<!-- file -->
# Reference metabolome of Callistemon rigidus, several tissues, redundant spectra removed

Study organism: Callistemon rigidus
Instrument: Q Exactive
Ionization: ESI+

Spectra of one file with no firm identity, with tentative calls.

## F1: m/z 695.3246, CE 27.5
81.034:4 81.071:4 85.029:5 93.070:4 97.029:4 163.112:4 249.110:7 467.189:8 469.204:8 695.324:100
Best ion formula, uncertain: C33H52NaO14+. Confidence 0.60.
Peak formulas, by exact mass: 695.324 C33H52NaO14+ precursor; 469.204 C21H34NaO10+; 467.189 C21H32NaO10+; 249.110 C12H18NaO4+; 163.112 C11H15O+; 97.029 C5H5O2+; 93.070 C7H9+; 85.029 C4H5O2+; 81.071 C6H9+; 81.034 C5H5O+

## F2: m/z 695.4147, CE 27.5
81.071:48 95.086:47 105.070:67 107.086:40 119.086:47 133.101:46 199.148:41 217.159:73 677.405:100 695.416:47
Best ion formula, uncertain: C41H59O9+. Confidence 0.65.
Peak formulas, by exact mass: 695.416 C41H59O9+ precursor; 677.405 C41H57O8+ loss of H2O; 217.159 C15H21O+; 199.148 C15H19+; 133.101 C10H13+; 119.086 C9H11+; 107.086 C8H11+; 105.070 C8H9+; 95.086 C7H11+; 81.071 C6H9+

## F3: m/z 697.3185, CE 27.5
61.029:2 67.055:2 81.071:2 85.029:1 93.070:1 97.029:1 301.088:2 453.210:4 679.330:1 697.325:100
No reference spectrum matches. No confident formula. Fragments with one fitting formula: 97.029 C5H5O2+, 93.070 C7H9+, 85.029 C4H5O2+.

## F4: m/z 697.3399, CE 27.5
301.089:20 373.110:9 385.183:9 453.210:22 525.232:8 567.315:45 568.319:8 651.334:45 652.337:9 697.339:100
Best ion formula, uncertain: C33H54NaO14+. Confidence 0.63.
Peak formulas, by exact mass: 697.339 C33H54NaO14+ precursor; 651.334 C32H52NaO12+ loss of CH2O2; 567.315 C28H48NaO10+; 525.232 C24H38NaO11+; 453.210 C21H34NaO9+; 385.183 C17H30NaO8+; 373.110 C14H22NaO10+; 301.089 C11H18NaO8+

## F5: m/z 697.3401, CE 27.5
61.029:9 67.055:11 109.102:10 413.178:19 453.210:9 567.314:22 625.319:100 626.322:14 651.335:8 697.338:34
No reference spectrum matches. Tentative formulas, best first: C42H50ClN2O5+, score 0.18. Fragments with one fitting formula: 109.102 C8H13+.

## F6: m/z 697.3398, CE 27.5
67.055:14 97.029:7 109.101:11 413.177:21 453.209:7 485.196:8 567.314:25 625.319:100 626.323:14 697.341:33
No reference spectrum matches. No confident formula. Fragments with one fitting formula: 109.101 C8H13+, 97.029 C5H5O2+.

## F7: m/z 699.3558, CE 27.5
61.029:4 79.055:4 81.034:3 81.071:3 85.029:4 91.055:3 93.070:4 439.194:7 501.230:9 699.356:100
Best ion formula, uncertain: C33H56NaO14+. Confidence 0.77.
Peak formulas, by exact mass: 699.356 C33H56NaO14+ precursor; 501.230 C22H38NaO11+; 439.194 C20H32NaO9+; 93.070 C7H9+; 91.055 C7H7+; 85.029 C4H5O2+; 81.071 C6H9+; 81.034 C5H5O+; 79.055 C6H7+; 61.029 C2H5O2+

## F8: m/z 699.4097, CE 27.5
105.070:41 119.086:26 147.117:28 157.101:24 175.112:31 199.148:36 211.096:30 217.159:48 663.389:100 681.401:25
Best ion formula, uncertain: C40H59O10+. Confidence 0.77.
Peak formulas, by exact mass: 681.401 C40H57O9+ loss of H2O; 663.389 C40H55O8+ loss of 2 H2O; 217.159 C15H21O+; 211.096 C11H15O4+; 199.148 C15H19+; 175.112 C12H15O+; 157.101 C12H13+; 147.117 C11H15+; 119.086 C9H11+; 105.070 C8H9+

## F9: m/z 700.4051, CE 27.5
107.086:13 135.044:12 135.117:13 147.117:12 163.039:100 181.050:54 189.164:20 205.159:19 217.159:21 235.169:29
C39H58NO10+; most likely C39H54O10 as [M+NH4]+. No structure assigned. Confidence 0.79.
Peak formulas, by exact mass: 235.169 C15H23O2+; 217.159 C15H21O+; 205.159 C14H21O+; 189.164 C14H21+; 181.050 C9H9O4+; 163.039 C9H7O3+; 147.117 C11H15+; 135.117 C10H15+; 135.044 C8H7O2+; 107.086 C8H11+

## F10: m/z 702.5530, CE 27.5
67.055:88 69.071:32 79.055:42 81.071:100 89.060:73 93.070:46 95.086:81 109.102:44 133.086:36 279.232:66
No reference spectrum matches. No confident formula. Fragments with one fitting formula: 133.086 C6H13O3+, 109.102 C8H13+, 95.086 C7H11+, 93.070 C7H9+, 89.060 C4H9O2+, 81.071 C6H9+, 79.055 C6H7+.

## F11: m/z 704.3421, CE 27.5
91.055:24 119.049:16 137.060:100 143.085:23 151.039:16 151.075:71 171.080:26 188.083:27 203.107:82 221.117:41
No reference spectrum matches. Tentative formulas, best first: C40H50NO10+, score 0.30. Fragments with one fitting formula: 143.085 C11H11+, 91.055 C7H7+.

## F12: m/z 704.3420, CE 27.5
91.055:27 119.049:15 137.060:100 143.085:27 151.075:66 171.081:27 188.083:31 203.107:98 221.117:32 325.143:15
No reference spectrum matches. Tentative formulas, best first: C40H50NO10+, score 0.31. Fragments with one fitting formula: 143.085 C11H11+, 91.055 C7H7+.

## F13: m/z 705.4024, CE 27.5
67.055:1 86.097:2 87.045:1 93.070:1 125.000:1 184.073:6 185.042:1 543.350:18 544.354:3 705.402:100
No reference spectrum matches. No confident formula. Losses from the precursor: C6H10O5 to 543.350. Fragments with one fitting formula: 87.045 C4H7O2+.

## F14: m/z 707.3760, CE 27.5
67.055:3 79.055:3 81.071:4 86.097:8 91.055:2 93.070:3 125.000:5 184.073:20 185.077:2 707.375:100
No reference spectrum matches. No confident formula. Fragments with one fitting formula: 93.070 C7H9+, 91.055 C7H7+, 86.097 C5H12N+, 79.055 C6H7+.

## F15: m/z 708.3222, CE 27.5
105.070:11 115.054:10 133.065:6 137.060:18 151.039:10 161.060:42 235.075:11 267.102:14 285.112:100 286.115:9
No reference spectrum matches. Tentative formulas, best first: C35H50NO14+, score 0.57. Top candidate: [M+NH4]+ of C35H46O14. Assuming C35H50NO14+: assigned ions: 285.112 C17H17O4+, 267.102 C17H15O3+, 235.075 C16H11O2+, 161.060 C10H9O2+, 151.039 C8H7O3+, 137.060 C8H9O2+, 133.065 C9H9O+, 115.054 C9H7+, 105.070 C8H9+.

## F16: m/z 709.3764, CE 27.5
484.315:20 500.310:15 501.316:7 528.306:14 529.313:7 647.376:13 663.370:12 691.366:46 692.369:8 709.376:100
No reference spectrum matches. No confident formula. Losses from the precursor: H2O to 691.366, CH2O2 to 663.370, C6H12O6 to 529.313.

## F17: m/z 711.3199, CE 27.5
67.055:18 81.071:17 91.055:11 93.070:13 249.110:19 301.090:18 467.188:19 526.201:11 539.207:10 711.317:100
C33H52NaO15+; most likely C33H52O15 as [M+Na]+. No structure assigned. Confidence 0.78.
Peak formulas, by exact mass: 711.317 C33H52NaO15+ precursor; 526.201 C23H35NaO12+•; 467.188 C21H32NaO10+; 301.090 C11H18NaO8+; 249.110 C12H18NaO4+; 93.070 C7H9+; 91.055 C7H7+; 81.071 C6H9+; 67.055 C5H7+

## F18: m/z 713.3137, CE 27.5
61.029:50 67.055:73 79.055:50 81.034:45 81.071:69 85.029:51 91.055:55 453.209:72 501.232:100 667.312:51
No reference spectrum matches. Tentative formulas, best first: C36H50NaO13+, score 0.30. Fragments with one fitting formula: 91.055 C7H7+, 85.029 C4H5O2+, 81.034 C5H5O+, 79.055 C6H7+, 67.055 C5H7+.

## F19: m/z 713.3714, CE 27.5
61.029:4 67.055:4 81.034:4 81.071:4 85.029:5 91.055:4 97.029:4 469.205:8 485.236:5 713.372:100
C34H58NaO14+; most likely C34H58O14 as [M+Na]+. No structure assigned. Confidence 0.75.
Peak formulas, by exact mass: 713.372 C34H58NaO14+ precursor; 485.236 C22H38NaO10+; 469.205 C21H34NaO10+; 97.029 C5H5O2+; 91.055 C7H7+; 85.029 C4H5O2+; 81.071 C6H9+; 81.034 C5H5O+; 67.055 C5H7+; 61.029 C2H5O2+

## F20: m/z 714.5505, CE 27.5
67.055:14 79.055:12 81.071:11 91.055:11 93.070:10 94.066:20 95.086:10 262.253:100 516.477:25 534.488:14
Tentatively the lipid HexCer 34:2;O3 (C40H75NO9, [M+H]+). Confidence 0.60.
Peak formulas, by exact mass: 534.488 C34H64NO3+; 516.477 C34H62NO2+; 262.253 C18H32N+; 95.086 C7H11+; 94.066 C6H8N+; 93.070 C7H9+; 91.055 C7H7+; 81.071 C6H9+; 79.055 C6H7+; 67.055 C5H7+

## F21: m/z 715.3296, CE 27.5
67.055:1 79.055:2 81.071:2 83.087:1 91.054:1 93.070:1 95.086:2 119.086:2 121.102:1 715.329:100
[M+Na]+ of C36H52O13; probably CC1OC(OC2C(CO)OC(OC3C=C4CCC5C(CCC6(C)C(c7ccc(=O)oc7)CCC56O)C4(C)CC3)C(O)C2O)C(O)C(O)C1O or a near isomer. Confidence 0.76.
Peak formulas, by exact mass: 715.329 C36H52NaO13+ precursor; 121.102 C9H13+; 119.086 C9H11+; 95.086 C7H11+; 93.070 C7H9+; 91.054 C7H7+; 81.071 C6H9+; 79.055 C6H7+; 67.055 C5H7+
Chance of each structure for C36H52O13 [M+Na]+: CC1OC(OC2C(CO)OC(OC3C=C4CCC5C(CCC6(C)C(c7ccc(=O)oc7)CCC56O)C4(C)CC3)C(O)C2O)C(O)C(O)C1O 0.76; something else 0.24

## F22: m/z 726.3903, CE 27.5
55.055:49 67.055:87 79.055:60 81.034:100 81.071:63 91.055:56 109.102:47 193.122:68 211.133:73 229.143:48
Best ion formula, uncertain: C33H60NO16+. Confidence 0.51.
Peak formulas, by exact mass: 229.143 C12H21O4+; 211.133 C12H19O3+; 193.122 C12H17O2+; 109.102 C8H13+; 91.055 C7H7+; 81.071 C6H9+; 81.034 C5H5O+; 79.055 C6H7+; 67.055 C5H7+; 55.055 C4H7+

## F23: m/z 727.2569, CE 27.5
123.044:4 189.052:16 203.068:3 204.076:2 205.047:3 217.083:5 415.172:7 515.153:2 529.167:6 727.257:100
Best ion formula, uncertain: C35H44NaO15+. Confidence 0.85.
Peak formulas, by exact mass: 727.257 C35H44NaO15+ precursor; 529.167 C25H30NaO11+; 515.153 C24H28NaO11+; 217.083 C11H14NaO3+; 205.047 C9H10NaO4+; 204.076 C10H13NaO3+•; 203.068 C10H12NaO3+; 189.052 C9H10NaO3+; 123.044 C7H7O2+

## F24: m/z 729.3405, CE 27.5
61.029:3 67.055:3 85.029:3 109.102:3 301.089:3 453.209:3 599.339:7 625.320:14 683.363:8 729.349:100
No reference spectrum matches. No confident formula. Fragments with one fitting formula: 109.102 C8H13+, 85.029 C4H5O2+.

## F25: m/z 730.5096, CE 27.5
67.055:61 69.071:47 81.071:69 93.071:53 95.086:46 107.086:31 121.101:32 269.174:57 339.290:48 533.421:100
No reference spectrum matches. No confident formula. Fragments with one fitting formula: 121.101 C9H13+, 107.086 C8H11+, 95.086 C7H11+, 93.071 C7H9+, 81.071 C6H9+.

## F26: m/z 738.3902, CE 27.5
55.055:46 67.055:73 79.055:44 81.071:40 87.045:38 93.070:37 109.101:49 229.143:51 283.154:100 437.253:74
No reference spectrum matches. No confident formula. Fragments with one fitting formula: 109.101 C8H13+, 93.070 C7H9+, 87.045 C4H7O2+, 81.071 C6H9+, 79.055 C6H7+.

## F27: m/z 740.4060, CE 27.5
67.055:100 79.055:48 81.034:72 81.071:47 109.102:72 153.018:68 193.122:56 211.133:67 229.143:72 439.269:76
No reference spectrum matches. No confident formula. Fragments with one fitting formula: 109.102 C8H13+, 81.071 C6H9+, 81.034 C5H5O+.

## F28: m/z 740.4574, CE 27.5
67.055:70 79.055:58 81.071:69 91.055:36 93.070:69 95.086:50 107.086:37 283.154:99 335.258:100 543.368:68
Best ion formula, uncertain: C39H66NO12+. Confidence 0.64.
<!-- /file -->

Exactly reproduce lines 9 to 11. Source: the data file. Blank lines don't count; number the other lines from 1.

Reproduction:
Peak formulas, by exact mass: 695.324 C33H52NaO14+ precursor; 469.204 C21H34NaO10+; 467.189 C21H32NaO10+; 249.110 C12H18NaO4+; 163.112 C11H15O+; 97.029 C5H5O2+; 93.070 C7H9+; 85.029 C4H5O2+; 81.071 C6H9+; 81.034 C5H5O+

## F2: m/z 695.4147, CE 27.5
81.071:48 95.086:47 105.070:67 107.086:40 119.086:47 133.101:46 199.148:41 217.159:73 677.405:100 695.416:47